Re: ESSAY: 'Debunking Hippy-Dippy moral philosophy'

From: Paul Fidika (
Date: Sat Jun 12 2004 - 07:24:23 MDT

Marc Geddes:
> But have the moral subjectivists seriously stopped to
> consider what their philosophy actually implies?
> Consider this question: Whose morality was better:
> Mahatma Gandhi's or Adolph Hitler's? If you believe
> that morality is just personal opinion what you are
> saying is that they are objectively both equivalent.
> It's just a matter of opinion and there is actually no
> real objective moral difference between them.

You're making the same mistake I made so long ago: you are conflating
"subjective" with "arbitrary". To understand the distinction I will give the
example which made me realize the difference; consider Pei Wang's NARS
system; the truth of the statement "bird -> animal" is measured by a
frequency-confidence pair; the frequency is (total amount of positive
evidence) / (total amount of evidence (both positive and negative) gathered
thus far for the statement), while confidence is (amount of evidence) /
(amount of evidence + some positive constant), which increases monotonically
with the amount of evidence. The frequency value of a statement is
subjective in the sense that it is determined by the experience of the
system, while it is not objective in the sense that, as the amount of
evidence goes to infinity, the frequency value cannot be guaranteed to
converge; it may assume any value in the interval [0,1] no matter how much
evidence the agent has gathered thus far. However, this does NOT mean that
the frequency value is arbitrary; the system is not free to choose any
frequency-value whenever it wants, the frequency value is reflective of the
system's past observations.

This is much the same with meaning in natural languages; the meaning of a
term (to us) is determined by how we have heard it related to other terms
(subjective). There is no "objective meaning" of most (non-technical) words;
usage defines meaning. What a word "means" is a consensus reached through
everyone's own subjective understanding of the word, but that does not make
any definition as good as any other (arbitrariness).

Just as with meaning, people do NOT choose their morality out of a sea of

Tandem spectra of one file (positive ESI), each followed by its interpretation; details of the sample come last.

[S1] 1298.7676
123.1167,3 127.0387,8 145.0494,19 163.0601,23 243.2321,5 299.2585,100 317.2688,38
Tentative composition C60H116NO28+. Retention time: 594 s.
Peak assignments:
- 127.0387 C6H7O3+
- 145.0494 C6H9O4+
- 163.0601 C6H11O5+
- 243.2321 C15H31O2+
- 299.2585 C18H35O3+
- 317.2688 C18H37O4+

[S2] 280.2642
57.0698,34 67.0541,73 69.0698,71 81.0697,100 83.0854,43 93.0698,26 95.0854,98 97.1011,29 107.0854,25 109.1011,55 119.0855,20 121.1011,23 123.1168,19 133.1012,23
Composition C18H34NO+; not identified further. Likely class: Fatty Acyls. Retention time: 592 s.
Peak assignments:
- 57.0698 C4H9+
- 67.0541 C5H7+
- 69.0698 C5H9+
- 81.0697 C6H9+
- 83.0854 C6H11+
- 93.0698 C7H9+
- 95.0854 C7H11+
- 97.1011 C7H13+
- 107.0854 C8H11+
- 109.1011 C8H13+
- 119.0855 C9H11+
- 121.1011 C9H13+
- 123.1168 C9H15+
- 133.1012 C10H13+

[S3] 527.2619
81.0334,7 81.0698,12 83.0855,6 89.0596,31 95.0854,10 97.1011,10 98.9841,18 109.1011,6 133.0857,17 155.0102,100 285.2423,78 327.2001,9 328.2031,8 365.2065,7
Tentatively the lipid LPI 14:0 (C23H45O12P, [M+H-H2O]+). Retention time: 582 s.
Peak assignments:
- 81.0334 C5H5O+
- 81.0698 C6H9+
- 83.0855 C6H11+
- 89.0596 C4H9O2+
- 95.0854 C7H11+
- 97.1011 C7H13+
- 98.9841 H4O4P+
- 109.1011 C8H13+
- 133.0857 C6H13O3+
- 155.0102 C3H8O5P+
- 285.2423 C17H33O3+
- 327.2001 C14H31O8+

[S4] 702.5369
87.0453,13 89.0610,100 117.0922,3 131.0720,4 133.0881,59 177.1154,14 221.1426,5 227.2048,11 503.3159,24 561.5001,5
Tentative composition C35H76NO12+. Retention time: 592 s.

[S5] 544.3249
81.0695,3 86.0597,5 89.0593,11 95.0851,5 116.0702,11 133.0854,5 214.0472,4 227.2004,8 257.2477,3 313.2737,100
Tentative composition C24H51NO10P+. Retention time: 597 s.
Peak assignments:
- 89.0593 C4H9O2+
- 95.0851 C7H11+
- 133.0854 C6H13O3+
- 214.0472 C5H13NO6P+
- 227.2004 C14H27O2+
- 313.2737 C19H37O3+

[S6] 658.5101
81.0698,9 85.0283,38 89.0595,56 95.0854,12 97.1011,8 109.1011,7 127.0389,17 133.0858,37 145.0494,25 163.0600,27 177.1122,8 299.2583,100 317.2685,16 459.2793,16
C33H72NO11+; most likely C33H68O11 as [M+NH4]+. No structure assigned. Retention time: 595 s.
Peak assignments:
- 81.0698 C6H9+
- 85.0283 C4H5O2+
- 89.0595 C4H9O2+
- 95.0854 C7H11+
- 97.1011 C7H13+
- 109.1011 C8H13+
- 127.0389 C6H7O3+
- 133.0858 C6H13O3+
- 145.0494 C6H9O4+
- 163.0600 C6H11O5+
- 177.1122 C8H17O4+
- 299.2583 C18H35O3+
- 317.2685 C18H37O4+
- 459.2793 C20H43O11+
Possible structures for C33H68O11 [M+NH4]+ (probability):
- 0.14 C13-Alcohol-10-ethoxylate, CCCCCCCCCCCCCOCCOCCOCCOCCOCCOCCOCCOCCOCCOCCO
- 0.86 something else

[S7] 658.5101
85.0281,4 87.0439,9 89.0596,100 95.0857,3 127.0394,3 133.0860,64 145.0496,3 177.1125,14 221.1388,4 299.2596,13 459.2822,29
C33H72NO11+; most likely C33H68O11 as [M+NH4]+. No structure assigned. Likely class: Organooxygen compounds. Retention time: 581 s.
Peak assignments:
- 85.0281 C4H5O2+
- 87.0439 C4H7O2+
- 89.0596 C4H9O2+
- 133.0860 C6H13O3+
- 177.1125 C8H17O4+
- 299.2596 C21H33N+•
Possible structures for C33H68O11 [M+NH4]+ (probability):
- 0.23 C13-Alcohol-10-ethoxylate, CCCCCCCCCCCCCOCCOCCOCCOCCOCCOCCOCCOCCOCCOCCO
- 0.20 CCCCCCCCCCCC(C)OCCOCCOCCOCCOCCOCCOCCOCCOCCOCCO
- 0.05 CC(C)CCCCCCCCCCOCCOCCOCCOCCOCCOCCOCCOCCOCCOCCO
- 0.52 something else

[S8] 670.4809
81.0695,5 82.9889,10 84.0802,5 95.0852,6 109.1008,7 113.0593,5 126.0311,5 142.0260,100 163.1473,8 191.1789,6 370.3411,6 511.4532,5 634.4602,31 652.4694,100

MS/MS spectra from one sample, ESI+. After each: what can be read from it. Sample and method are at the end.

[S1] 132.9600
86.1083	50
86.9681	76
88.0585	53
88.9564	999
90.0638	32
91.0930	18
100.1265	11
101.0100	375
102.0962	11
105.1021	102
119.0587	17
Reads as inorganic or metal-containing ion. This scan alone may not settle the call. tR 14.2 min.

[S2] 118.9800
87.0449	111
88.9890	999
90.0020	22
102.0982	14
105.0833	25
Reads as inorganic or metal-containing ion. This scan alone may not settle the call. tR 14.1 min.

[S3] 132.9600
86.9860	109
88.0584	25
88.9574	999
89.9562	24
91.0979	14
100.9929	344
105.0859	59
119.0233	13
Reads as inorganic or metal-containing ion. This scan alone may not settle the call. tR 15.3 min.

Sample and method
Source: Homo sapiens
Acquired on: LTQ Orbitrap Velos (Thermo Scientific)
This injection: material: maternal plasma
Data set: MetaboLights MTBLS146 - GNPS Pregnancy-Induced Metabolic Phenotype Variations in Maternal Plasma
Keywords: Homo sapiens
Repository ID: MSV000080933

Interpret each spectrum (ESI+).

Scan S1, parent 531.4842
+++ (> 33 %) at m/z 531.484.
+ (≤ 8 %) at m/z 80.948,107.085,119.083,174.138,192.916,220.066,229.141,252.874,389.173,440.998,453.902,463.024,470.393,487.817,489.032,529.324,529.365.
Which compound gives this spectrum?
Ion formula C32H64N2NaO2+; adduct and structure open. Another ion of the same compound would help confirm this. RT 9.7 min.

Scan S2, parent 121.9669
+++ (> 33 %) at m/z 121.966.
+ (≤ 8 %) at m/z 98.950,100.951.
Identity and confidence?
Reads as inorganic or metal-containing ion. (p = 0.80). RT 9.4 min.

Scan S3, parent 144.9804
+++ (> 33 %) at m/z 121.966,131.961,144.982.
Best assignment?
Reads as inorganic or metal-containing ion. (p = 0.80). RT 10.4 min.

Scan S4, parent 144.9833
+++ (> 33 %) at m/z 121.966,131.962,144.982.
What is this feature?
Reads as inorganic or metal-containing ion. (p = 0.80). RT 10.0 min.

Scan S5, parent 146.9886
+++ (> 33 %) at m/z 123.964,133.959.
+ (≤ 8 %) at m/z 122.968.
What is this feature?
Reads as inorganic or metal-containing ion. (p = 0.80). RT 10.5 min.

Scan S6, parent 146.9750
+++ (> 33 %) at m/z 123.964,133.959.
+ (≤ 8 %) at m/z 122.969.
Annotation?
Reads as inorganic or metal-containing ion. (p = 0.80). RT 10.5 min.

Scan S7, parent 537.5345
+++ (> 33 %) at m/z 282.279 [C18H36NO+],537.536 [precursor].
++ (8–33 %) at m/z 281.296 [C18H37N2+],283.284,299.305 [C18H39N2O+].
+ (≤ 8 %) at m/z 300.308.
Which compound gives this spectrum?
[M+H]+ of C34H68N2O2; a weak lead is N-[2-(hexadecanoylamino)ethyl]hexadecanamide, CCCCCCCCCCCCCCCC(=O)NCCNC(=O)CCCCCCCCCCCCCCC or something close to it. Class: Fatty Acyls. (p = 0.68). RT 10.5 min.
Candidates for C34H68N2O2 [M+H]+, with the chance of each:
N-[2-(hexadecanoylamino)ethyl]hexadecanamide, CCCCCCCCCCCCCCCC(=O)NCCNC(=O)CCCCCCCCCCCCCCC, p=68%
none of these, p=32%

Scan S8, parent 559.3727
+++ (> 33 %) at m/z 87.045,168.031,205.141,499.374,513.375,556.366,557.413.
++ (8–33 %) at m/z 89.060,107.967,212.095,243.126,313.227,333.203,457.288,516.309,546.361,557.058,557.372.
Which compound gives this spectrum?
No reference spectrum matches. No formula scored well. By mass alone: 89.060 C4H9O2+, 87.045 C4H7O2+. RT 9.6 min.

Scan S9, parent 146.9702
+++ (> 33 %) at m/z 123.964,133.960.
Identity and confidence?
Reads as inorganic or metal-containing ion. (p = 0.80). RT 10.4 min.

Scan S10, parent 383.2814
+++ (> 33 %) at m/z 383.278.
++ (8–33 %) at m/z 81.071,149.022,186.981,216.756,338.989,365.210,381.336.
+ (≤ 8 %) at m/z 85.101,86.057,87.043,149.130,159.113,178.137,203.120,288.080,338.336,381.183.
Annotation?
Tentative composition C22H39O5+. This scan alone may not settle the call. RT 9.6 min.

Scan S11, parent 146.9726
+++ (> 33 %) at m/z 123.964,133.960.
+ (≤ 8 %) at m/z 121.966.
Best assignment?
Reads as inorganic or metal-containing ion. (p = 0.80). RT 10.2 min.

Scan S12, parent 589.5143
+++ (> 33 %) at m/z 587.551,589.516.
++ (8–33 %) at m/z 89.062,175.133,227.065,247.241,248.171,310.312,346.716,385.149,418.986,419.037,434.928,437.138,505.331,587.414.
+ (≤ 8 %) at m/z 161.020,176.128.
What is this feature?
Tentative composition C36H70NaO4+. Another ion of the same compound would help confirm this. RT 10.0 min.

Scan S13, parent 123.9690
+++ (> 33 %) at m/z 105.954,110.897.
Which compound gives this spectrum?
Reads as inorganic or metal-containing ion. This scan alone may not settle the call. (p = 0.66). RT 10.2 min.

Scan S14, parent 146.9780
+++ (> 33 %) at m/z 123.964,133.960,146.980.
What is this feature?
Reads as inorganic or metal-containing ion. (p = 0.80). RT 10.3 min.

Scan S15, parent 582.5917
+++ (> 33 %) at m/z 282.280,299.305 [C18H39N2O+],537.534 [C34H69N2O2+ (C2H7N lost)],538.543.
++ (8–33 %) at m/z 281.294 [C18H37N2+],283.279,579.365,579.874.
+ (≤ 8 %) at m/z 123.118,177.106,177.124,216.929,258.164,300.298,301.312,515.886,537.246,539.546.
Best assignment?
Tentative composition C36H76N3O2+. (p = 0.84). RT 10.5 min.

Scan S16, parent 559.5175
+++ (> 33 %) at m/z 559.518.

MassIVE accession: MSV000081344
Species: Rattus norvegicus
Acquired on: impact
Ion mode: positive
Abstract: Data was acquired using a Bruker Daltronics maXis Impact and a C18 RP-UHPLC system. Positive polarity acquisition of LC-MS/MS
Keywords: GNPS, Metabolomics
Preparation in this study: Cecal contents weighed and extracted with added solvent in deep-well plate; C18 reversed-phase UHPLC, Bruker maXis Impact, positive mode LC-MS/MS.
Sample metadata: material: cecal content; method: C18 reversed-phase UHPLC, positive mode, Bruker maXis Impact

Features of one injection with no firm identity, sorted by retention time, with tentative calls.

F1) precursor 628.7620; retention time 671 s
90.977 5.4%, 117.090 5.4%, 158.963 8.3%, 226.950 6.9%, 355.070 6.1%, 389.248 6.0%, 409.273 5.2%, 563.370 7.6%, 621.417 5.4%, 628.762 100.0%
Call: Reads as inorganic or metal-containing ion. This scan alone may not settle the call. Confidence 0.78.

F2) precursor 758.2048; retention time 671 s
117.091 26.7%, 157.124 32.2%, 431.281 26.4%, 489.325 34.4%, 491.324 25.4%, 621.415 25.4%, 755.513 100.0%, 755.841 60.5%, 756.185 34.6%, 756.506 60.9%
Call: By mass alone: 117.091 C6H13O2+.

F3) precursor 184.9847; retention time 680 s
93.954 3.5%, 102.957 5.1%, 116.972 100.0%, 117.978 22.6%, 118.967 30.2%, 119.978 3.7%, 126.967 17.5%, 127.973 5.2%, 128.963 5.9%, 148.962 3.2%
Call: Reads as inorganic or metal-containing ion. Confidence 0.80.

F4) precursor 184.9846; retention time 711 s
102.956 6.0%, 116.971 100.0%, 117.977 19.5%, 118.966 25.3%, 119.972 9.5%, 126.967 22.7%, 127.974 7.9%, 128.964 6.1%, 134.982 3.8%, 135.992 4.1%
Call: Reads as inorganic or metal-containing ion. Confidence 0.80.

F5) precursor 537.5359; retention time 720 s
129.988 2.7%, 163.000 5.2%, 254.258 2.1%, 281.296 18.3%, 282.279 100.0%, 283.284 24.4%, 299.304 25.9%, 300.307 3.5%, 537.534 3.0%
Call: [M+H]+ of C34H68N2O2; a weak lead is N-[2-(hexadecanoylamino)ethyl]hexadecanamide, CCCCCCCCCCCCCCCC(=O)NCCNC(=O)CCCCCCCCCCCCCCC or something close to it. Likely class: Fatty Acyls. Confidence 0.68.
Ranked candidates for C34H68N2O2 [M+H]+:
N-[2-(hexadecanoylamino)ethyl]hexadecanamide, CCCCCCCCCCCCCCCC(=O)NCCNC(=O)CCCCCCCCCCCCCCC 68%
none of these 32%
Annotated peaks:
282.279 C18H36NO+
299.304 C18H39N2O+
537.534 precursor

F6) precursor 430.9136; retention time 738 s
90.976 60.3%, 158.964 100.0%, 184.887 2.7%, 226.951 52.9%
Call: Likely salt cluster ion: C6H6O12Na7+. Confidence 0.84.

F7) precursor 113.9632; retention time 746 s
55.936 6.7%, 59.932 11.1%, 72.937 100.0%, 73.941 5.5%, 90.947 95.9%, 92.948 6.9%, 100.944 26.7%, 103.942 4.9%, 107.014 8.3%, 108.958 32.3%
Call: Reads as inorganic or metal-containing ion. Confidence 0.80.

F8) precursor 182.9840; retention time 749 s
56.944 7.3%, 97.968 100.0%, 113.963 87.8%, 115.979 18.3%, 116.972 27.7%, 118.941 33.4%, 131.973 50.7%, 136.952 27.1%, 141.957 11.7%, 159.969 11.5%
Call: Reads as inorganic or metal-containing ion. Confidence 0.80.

possible moralities randomly, it is a product of their own experience.
Hitler morality is "decrease the freedoms of others (such as Jews), without
correspondinginly increasing the freedoms of anyone else", (negative-sum)
while Gandhi morality is "increase your own freedom, but not at the cost of
decreasing someone else's freedom (such as through violence)"
(positive-sum). Even if I generated a bunch of agents who held random
moralities and asked them to vote on whether they thought Hitler or Gandhi's
morality was better, Ganhi would win out everytime. Such a consensus is not
"objective" in the sense I think that you are using the word, but it's close
enough for me.

> If you believe
> that morality is just something made up [subjective], you are
> saying that there is no objective sense in which
> Hitler was worse than Gandhi.

This is a non-sequitur, analogous to saying "because there is no largest
integer, every integer is just as large as any other"; nonsense. Just
because there is no "best morality" (read: objective) does NOT mean that all
moralities are just as good as any other, or that subjective moralities are

> We have seen that the hippy-dippy ideas that morality
> is just a matter of opinion or perhaps some kind of
> 'social construct' are incoherent. Reasonable people
> must conclude that morality is something objectively
> real, something that we can use reason to discover.

We have seen no such thing; you will need more than
here-because-thought-experiments-with-Nazis-are-just-too-much-damn-fun to
derive such a strong conclusion.

Even if objective morality does exist, (1) I don't know what it is, and (2)
I have no idea to find out what it is, so, practically speaking, objective
morality's existence or inexistence is irrelevant, unless you have resolved
(2) Marc. Reaching a global moral consensus is not objective morality, but
it's close enough.

(Note: I apologize for the seeming lateness of this reply relative to when
Marc's original message was posted...)

~Paul Fidika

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